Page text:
Student combines hobby, technology to create a market
Posted on: May 23
By Emily Karsik
Leaning over in class to copy her notes, you’ll find more than just important dates in the history of communications. Cari Logston’s hands are working in long, fluid motions; up, down, to the right. Like stringing beads on a strand she creatively strings letters together in placement and construction.
The “m” and the “a” connect perfectly, followed by two sprawling “t’s,” an “h,” one elongated “e”, and a gracefully curved “w.” It’s Matthew 5 - the Sermon on the Mount - and she is drawing it. Later she’ll post an Instagram of her homework, which will attract at least sixty likes.
Everything she puts her hand to - literally - is good.
Recently she collaborated on a phone case with Wallflower Design Company - a phone accessories company based in Pennsylvania - and created artwork for one of their phone cases.
“I bought a Wallflower [phone] case a while ago,” explains Logston of the deal. “I liked the company and their style, and it seemed like Amanda [the founder and Creative Director at Wallflower] was a Christian. I followed her personal Instagram account and kept commenting on her photos; then she followed my account. We realized we were really similar and she said she liked my artwork and commented on one of my posts and said “Hey, would you like to collaborate for a phone case?”
Her phone case, called “Ruth,” came out on January 10th and is affectionately named after her “hymn-loving grandma” who has the same name. Her Instagram post with the official announcement garnered over one hundred likes, and her commercial Instagram account SunLettering attracts new people daily.
Logston’s ability to combine her hobby with technology to market her skill set is an admirable enterprise that has returned profitable results. Since the release of her phone case, she has been commissioned to design album covers and clothing, as well as brand logos.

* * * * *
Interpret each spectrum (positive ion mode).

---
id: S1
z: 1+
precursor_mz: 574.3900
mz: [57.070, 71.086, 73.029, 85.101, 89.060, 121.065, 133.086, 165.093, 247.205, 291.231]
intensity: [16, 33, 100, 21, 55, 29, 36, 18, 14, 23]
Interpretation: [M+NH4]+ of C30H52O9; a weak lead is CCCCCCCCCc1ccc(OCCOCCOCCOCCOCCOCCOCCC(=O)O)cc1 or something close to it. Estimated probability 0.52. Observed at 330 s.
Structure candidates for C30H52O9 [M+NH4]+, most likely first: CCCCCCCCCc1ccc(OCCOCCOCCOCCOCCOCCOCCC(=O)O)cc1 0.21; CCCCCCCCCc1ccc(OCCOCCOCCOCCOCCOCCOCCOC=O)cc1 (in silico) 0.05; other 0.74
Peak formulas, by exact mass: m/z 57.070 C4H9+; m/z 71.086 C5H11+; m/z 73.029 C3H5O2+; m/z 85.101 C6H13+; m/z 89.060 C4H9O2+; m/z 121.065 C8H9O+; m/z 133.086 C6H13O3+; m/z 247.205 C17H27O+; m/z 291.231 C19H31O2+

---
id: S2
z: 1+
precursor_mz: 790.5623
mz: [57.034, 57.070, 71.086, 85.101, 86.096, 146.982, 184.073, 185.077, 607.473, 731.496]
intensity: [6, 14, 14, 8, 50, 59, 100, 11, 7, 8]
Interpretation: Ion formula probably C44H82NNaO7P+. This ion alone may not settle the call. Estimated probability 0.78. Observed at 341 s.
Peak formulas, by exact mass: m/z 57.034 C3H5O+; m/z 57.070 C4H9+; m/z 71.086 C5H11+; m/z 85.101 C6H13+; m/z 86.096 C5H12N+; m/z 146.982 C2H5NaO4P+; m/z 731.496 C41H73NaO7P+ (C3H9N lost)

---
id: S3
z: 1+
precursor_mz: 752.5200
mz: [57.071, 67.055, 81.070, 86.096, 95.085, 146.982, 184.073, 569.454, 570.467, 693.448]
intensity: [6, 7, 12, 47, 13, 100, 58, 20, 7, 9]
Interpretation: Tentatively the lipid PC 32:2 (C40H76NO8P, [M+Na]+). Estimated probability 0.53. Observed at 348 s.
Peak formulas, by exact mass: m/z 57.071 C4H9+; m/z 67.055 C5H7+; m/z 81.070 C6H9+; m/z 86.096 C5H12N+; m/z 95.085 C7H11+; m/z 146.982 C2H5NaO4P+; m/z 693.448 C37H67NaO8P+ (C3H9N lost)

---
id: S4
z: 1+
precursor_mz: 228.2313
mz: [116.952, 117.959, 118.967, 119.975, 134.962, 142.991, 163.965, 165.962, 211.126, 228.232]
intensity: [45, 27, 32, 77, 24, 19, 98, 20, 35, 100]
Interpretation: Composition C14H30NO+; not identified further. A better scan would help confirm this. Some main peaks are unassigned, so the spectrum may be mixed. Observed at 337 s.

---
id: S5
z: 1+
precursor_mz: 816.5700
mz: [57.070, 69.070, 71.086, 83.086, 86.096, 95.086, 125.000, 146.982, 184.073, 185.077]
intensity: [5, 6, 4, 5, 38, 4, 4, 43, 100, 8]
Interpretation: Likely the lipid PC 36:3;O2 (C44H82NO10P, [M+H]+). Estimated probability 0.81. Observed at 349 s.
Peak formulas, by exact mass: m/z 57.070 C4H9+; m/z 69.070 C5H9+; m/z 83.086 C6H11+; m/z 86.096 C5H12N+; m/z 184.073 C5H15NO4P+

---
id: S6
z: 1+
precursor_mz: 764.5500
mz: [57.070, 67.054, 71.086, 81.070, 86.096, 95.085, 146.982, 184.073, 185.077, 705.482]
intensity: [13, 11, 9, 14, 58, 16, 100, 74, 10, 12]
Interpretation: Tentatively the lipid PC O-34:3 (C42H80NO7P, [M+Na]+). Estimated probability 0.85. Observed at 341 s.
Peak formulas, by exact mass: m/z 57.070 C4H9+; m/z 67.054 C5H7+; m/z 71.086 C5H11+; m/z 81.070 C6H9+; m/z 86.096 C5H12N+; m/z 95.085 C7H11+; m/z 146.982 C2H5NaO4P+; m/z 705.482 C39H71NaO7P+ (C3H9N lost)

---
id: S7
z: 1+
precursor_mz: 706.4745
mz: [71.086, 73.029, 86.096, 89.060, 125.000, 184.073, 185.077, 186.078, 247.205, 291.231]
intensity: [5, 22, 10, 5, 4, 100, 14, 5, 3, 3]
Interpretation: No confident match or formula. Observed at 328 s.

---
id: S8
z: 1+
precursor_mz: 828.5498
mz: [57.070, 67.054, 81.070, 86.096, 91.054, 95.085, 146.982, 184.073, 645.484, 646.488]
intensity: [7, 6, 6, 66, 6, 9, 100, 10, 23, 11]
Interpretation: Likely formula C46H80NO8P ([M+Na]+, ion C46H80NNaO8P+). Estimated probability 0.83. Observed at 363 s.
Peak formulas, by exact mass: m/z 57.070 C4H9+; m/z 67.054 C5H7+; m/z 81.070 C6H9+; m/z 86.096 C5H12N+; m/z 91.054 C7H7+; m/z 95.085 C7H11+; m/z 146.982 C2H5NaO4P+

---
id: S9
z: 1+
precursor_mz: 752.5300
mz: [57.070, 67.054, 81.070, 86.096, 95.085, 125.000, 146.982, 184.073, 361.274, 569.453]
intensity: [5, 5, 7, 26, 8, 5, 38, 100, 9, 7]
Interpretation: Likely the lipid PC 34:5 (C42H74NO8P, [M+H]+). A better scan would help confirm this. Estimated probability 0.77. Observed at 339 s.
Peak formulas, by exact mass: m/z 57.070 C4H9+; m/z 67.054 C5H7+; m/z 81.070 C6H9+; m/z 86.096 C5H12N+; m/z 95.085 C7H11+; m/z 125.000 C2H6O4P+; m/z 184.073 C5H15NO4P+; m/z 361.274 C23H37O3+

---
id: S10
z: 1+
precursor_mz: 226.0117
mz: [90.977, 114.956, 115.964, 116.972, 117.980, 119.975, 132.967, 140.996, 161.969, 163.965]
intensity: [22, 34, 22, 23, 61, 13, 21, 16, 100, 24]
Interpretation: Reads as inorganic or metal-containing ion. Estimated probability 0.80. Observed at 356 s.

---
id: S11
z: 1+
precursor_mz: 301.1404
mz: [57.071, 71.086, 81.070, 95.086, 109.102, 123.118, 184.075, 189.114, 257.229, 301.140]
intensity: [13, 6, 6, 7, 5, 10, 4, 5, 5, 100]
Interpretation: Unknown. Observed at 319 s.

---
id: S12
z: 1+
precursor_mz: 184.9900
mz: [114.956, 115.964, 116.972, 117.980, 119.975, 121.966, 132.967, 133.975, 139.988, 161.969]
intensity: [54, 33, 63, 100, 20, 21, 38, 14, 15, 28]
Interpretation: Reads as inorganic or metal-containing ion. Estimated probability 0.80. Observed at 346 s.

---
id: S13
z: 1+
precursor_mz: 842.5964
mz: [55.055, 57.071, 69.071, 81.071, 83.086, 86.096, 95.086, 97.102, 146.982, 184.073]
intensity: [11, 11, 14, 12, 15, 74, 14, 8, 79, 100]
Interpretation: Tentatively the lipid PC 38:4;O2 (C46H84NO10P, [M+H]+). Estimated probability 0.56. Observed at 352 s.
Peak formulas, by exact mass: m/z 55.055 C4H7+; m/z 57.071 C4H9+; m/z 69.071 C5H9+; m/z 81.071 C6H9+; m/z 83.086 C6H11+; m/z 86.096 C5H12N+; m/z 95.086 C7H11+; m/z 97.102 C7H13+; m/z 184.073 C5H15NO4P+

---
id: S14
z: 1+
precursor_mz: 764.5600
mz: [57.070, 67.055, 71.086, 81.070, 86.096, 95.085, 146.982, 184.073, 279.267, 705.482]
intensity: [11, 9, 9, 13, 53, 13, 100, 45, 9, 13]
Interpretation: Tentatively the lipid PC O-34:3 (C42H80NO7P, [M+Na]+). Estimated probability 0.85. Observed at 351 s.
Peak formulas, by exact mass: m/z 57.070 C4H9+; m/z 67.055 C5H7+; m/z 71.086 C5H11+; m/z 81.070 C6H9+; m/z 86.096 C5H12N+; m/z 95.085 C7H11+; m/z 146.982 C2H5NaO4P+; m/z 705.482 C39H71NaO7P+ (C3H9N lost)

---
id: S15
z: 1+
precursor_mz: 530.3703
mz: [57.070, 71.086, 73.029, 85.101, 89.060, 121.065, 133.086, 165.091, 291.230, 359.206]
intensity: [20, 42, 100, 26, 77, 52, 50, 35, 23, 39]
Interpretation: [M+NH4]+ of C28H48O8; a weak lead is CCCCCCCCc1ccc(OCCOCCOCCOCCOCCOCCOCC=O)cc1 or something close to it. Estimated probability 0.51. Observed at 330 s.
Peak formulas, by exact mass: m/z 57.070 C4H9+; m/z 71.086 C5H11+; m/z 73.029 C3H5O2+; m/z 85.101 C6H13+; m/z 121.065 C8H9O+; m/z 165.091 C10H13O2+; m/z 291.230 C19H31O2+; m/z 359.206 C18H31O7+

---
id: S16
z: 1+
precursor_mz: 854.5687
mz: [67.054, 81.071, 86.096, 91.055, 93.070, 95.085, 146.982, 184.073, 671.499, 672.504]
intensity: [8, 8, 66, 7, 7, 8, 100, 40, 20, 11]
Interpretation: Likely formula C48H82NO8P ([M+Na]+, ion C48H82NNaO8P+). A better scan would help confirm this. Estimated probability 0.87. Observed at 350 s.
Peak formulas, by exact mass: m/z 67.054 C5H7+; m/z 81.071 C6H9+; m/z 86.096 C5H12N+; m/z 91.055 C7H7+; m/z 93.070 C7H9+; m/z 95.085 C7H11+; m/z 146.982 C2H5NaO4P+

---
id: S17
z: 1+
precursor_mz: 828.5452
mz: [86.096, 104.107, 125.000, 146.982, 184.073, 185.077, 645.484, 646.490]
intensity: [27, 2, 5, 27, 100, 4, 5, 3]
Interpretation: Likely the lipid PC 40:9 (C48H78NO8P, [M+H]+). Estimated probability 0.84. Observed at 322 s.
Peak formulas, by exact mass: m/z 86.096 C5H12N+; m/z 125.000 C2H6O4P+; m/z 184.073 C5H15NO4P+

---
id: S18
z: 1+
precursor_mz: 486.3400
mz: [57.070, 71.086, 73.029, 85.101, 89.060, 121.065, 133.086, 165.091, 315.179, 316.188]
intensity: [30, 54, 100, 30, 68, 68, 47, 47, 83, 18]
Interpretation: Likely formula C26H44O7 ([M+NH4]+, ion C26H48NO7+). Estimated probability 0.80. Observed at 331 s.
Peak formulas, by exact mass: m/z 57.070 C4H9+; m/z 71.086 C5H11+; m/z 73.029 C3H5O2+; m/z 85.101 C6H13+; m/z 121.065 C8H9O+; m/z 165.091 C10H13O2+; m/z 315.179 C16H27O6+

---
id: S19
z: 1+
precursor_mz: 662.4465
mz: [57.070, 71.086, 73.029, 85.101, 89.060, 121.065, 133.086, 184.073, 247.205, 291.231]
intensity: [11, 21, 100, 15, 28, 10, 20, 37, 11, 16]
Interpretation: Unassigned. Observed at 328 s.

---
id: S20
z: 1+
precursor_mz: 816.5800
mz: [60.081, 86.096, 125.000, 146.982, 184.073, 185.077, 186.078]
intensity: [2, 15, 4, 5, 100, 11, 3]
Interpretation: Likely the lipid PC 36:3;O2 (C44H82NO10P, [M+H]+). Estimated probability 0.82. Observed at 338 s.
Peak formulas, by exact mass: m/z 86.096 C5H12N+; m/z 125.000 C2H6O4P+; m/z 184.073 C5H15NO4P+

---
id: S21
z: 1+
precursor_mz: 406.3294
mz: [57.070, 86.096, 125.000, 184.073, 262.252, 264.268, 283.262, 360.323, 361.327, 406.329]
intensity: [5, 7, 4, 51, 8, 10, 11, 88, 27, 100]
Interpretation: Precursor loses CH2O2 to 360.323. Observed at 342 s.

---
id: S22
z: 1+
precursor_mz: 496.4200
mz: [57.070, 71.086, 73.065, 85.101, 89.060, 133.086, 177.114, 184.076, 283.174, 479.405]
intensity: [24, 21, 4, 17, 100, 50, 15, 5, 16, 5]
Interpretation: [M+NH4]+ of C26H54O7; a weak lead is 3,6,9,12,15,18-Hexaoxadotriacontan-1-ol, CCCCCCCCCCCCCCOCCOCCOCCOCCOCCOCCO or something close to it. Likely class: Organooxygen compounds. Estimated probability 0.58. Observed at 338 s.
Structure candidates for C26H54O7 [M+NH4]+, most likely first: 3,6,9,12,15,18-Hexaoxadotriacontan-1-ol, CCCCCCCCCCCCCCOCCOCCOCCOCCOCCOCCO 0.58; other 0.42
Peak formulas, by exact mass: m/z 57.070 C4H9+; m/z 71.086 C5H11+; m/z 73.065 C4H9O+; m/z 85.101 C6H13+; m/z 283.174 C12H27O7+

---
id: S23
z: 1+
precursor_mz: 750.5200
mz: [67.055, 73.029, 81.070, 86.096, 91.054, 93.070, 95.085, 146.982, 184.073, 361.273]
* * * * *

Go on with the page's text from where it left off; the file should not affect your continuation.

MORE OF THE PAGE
“My whole family is artistic,” Logston explains of how she got her start. “My mom was a painter, my dad is a graphic designer, and my brother has the creative math genes, so he designs things like computer programs.”
Coming from a family of artists, it would seem like her introduction to lettering would have taken place before she could walk, but it wasn’t until she got to college that she actually began pursuing it.
“I was on Pinterest and saw really cool lettering people had done,” Logston says. “I was in my macroeconomics class and didn’t understand the lesson at all, so I just started drawing the headings for my notes in different fonts that I had seen, and then my economics notes started to look really amazing.”
Although she could easily stake her claim in the print industry even now, Logston has a different direction in mind. As a sophomore communications major at The Master’s College, she hopes to get a job in the graphic design industry after college. Judging from her work thus far, her prospects look very good.
“I can always see [lettering] being a side business,” she explains. “It’s something I could maintain, and it’s definitely something I can add to my portfolio, but it’s not something I want to depend on.”
Throughout this busy season of new projects and collaborations, one thing remains true: the desire to reflect her Savior in whatever she does and make His name known.
“I don’t know how long I’ll be doing lettering as a business. All I know is that I really like drawing and Sharpie pens, and as long as it preaches Christ I’ll keep on doing it.”
As the conversation comes to a close, she smiles humbly and laughs quietly. She’s always had a fun sense of humor.
“I’m going to keep this one for when I’m famous,” Logston says, showing me her first-ever piece of work sketched in the paper’s margins just below the supply and demand graph.
“Just kidding. I’m not going to be famous.”
To which I reply, “You already are.”